Picture Credit:  © Sofiaworld | Dreamstime Stock Photos & Stock Free Images

Accelerating Innovation through Convergence

By: Steven Munevar, Ph.D., MBA

red blood cells

Bringing together advances in computer science, engineering and biology is allowing scientists to create complex tissues using live cells with 3D printing.

As a researcher and an entrepreneur, the wonder of discovery and the frustration of practical application often go hand in hand.  Coming from a background in engineering and biomedical science, I have found that the answer to this conundrum can be found in one word…convergence. The advent of three dimensional printing or 3D printing captures how the process of convergence can truly accelerate innovation.

What it is
3D printing is the production of any solid object from a digital schematic or model. The process of 3D printing is rather straightforward (in theory anyways) as layers of material extruded from the 3D printer are iteratively laid down in varying shapes (and on varying substrates) until the final object has been “printed”. This process is a novel departure from the usual “subtractive process” of fabrication where material is removed from a starting substrate resulting in the final shape. As this technology has matured the cost of 3D printing has reached a point where it is now more accessible to a greater number of users. So the question now is what exactly do you want to 3D print, in a word – everything!

3D printing in the Life Sciences
Let me begin with an example where the convergence of regenerative medicine and 3D printing has led to a push in 3D printing of tissues and organs, yes that rights “printing” organs. Although still early in its application, examples are growing for the use of 3D printing in regenerative medicine in both academia and industry. One example is the San Diego based company Organovo, which is focused on utilizing 3D printing technology in the form of “bio-printers”. The company’s goal is to create new tissue that can be used for both research as well as therapeutic applications. In this example, the “bio-printers” utilize ink made up of living cells/solution mixtures which are then deposited onto a specialty scaffolding substrate to generate new tissues, layer by layer, yielding for example small blood vessels, among others.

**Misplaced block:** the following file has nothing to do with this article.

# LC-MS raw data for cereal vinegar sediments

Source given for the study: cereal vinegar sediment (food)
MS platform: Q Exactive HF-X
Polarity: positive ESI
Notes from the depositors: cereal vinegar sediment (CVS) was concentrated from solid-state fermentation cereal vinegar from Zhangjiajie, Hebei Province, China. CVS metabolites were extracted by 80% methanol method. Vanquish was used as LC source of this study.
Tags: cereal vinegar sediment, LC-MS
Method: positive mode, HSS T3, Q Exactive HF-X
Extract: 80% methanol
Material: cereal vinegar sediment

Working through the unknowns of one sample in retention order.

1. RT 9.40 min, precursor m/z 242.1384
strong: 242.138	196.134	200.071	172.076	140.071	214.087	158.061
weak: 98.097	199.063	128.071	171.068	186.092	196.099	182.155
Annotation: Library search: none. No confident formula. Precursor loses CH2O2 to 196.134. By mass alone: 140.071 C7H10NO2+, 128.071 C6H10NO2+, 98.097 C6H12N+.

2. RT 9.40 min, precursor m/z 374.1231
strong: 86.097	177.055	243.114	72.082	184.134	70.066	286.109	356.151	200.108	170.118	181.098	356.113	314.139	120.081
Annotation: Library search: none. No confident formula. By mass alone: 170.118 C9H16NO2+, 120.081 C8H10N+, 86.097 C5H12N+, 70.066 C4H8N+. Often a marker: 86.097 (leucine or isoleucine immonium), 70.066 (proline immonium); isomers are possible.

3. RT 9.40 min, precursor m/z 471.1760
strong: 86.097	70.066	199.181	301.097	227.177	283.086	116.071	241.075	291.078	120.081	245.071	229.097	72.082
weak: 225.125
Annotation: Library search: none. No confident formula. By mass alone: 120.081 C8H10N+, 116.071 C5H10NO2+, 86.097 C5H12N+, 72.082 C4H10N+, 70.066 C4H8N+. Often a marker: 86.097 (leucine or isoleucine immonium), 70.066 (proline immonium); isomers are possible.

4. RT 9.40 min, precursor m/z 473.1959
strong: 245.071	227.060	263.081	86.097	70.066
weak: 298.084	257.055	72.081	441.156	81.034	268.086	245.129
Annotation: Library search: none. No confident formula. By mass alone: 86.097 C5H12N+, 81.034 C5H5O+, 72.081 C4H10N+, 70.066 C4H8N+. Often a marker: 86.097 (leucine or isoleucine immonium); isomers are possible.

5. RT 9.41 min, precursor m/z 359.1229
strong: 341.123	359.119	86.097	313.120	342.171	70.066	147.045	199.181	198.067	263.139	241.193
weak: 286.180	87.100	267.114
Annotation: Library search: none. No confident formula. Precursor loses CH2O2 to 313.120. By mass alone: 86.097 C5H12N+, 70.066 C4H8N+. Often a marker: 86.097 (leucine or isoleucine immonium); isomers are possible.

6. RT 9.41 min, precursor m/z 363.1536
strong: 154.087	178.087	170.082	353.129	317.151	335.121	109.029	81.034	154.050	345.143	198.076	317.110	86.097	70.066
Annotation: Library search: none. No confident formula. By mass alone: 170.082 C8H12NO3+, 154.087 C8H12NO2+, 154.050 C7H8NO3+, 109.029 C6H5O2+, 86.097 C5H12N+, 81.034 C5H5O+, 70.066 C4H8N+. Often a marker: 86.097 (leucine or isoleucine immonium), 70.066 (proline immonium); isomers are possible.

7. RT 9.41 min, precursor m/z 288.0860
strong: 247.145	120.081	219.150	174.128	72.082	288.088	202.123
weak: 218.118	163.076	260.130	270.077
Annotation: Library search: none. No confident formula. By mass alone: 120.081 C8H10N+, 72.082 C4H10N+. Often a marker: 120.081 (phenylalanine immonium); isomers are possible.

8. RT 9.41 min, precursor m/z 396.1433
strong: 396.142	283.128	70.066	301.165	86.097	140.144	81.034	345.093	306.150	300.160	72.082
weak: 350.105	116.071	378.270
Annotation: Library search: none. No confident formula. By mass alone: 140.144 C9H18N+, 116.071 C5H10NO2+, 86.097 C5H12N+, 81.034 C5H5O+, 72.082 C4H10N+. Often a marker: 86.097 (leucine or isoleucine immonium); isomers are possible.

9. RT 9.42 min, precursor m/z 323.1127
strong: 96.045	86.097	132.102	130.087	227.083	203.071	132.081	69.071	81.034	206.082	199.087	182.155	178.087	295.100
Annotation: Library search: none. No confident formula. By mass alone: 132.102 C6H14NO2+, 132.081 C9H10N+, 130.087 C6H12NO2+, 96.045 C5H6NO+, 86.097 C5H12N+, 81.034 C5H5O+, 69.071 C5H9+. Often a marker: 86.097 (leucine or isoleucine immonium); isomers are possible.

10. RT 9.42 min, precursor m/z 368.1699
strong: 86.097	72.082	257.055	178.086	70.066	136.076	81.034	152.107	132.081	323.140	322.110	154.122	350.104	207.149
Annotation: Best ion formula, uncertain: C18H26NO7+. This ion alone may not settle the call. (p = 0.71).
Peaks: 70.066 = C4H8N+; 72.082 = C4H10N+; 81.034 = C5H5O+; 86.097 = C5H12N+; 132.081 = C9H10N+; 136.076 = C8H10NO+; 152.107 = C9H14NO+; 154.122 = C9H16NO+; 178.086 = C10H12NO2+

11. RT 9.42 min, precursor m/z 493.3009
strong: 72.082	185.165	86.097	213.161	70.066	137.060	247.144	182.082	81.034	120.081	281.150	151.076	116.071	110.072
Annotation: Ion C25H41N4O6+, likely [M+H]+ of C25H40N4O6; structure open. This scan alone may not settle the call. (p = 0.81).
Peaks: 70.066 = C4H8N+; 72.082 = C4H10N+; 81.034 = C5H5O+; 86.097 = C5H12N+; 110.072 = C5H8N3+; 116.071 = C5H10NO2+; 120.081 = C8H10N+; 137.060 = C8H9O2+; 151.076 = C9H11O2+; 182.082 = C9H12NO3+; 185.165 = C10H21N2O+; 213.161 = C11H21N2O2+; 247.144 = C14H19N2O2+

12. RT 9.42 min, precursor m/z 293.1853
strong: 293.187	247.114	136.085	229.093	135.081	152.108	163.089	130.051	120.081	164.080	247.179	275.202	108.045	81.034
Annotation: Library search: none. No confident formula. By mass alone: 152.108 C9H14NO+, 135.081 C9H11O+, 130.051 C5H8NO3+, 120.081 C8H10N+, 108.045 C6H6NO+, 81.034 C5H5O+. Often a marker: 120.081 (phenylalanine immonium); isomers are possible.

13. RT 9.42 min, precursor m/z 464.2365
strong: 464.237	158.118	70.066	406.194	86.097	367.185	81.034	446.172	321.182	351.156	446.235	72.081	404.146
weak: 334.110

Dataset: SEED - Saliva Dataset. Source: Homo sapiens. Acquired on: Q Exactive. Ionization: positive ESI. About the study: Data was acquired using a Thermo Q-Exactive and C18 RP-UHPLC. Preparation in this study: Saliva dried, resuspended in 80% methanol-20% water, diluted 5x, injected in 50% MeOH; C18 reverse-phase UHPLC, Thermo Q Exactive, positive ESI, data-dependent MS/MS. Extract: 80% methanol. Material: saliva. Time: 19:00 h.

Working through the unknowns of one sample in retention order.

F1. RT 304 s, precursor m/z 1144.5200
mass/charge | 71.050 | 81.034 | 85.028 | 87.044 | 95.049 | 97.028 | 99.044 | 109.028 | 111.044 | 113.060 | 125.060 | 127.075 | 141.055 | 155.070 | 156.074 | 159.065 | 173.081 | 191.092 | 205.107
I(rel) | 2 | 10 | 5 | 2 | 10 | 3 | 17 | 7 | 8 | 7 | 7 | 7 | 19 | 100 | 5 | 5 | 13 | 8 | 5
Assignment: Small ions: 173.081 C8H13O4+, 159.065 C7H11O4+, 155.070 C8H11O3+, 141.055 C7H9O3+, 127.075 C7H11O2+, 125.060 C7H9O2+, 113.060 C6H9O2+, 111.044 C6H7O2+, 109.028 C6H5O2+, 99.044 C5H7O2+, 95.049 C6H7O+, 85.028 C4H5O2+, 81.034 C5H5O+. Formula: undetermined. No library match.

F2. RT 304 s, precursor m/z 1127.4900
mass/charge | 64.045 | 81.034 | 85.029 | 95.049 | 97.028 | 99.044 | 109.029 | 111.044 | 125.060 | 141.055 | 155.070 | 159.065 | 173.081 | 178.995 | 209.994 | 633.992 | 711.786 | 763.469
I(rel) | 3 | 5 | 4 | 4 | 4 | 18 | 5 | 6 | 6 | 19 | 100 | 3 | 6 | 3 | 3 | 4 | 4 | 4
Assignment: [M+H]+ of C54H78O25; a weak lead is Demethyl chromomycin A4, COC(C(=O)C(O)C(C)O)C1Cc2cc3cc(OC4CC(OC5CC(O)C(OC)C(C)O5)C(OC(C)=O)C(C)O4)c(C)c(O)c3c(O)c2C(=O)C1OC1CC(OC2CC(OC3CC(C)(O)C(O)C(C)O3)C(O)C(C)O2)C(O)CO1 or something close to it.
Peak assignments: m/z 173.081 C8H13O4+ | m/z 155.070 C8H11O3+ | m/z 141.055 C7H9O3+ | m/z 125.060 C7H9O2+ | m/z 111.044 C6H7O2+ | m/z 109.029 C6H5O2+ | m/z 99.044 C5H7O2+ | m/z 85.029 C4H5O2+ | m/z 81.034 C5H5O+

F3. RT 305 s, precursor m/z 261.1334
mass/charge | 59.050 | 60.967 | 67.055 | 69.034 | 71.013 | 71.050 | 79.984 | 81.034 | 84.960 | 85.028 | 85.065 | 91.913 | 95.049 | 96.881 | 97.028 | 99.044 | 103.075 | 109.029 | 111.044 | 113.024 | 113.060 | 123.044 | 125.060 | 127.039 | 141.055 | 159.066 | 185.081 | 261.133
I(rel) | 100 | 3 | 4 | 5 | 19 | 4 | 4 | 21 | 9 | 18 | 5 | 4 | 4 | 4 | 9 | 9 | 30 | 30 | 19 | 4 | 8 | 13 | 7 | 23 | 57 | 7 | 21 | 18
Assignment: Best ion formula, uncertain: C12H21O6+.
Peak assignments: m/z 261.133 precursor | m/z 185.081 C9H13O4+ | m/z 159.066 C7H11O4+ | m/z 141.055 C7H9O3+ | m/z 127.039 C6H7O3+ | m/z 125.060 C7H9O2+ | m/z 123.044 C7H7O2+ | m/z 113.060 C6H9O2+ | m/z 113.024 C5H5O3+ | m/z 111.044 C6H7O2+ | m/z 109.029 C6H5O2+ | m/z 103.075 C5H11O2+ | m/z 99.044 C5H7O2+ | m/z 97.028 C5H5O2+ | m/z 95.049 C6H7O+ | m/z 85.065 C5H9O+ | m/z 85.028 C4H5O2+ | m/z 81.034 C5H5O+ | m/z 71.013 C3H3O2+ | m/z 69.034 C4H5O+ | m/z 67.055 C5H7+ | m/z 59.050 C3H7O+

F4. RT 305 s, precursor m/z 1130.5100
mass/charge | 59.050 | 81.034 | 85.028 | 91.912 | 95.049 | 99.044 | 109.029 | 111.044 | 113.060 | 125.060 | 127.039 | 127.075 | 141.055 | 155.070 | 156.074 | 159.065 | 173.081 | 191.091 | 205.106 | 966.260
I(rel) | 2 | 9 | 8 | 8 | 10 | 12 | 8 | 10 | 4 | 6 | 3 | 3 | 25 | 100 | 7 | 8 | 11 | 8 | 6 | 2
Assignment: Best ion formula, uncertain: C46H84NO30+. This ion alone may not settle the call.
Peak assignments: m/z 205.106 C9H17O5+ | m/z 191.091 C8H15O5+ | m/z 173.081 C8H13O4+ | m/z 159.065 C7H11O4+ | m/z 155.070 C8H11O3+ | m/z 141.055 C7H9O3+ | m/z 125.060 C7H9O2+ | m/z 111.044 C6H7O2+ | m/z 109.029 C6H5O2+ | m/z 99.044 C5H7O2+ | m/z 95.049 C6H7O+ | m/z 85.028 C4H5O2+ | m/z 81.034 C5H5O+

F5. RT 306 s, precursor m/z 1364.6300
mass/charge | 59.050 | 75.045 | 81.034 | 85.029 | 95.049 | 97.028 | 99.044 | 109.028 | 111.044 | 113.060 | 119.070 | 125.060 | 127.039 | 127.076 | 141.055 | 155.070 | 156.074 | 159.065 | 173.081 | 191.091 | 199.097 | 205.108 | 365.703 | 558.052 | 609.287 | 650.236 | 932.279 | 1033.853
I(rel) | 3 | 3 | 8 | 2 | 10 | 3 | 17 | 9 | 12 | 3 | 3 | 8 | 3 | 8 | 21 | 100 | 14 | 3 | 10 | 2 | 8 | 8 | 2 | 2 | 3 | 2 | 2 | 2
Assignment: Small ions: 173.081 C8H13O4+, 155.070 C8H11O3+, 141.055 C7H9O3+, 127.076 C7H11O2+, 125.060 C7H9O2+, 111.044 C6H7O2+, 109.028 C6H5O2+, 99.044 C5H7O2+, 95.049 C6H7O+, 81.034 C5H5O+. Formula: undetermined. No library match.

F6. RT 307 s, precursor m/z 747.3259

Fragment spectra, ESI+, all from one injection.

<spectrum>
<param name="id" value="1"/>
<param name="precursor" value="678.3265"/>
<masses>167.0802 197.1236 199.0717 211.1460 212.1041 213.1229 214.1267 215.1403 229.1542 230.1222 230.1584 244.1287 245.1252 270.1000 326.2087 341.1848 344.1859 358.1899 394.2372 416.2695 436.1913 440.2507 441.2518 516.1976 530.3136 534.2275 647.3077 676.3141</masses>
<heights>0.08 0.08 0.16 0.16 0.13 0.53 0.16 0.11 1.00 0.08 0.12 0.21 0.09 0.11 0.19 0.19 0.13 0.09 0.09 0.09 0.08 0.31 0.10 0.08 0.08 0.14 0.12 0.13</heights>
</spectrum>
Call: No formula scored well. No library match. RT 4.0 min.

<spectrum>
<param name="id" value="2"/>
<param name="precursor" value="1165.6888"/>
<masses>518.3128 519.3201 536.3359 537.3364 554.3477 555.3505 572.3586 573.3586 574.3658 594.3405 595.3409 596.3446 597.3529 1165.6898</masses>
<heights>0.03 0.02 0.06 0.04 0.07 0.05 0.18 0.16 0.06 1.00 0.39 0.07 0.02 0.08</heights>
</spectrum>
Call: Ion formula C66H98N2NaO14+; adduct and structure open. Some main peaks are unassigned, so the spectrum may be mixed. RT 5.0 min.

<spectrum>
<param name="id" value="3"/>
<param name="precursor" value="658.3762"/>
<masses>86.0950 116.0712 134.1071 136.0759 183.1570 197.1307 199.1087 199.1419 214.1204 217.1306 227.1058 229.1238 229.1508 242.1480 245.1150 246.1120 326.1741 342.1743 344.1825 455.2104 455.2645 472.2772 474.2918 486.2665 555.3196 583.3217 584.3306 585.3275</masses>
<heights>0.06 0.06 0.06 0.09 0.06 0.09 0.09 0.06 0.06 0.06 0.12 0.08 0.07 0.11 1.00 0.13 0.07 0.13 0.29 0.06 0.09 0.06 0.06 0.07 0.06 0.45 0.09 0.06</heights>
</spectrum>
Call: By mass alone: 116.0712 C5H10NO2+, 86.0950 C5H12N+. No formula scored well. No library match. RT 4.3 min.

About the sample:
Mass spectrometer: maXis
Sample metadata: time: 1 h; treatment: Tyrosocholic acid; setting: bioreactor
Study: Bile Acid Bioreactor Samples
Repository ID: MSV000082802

Impact of 3D printing, rethinking manufacturing
Now let’s consider 3D printing technology in the broader context of industrial manufacturing. Manufacturing has been in decline in the US as other countries, with access to lower cost labor, have become favored locations for manufacturing. With the advent of 3D printing, President Obama announced, in his State of the Union Address, that he sought to reignite manufacturing in the US through the creation of 3D printing enabled manufacturing “hubs”. Spearheaded by the National Additive Manufacturing Innovation Institute (NAMII), the goal of this public-private partnership is to bring 3D printing (or additive manufacturing) technology to bear against the challenge of revitalizing the manufacturing industry in the US and regaining our competitive advantage worldwide. The applications for 3D printing enabled manufacturing have been touted to span everything from defense to aerospace as well as automotive parts manufacturing among others.

3D printing and the future
From novel technology to enabling regenerating medicine to revitalizing manufacturing in the US, 3D printing seems to be converging toward a radically disruptive tool. Still not convinced as to the power of technology convergence? Then let me conclude by highlighting a recent event hosted by the Massachusetts Institute of Technology (MIT) Media Lab, and organized by British Broadcasting Corporation (BBC), titled What If…We Could All Talk to Joi Ito?  Joichi “Joi” Ito is the current Director of the MIT Media Lab and a well known activist, entrepreneur, and venture capitalist. During this event, when asked to lend his thoughts on the future of technology and the internet, Joi shared a vision where consumers would play an increasingly active role in designing AND producing the retail products they wanted utilizing platform technologies based on 3D printing and enabling design tools. Joi mused on a retail industry completely re-envisioned through the advent of 3D printing technology, the amazing exchange of information through the internet, and our continuous desire as consumers for customization, diversity, and real time access to products.

From medicine, to industrial manufacturing, to customized consumer products, 3D printing continues to converge with enabling technologies, market opportunities, and consumer demands in ever growing and amazing ways. Looking ahead as this technology matures and further grows in accessibility we will likely be seeing more of 3D printing. The real question now is what will you be 3D printing first? Now just imagine if we could have done this for the Segway…

Picture Credit:  © Chrisharvey | Dreamstime Stock Photos & Stock Free Images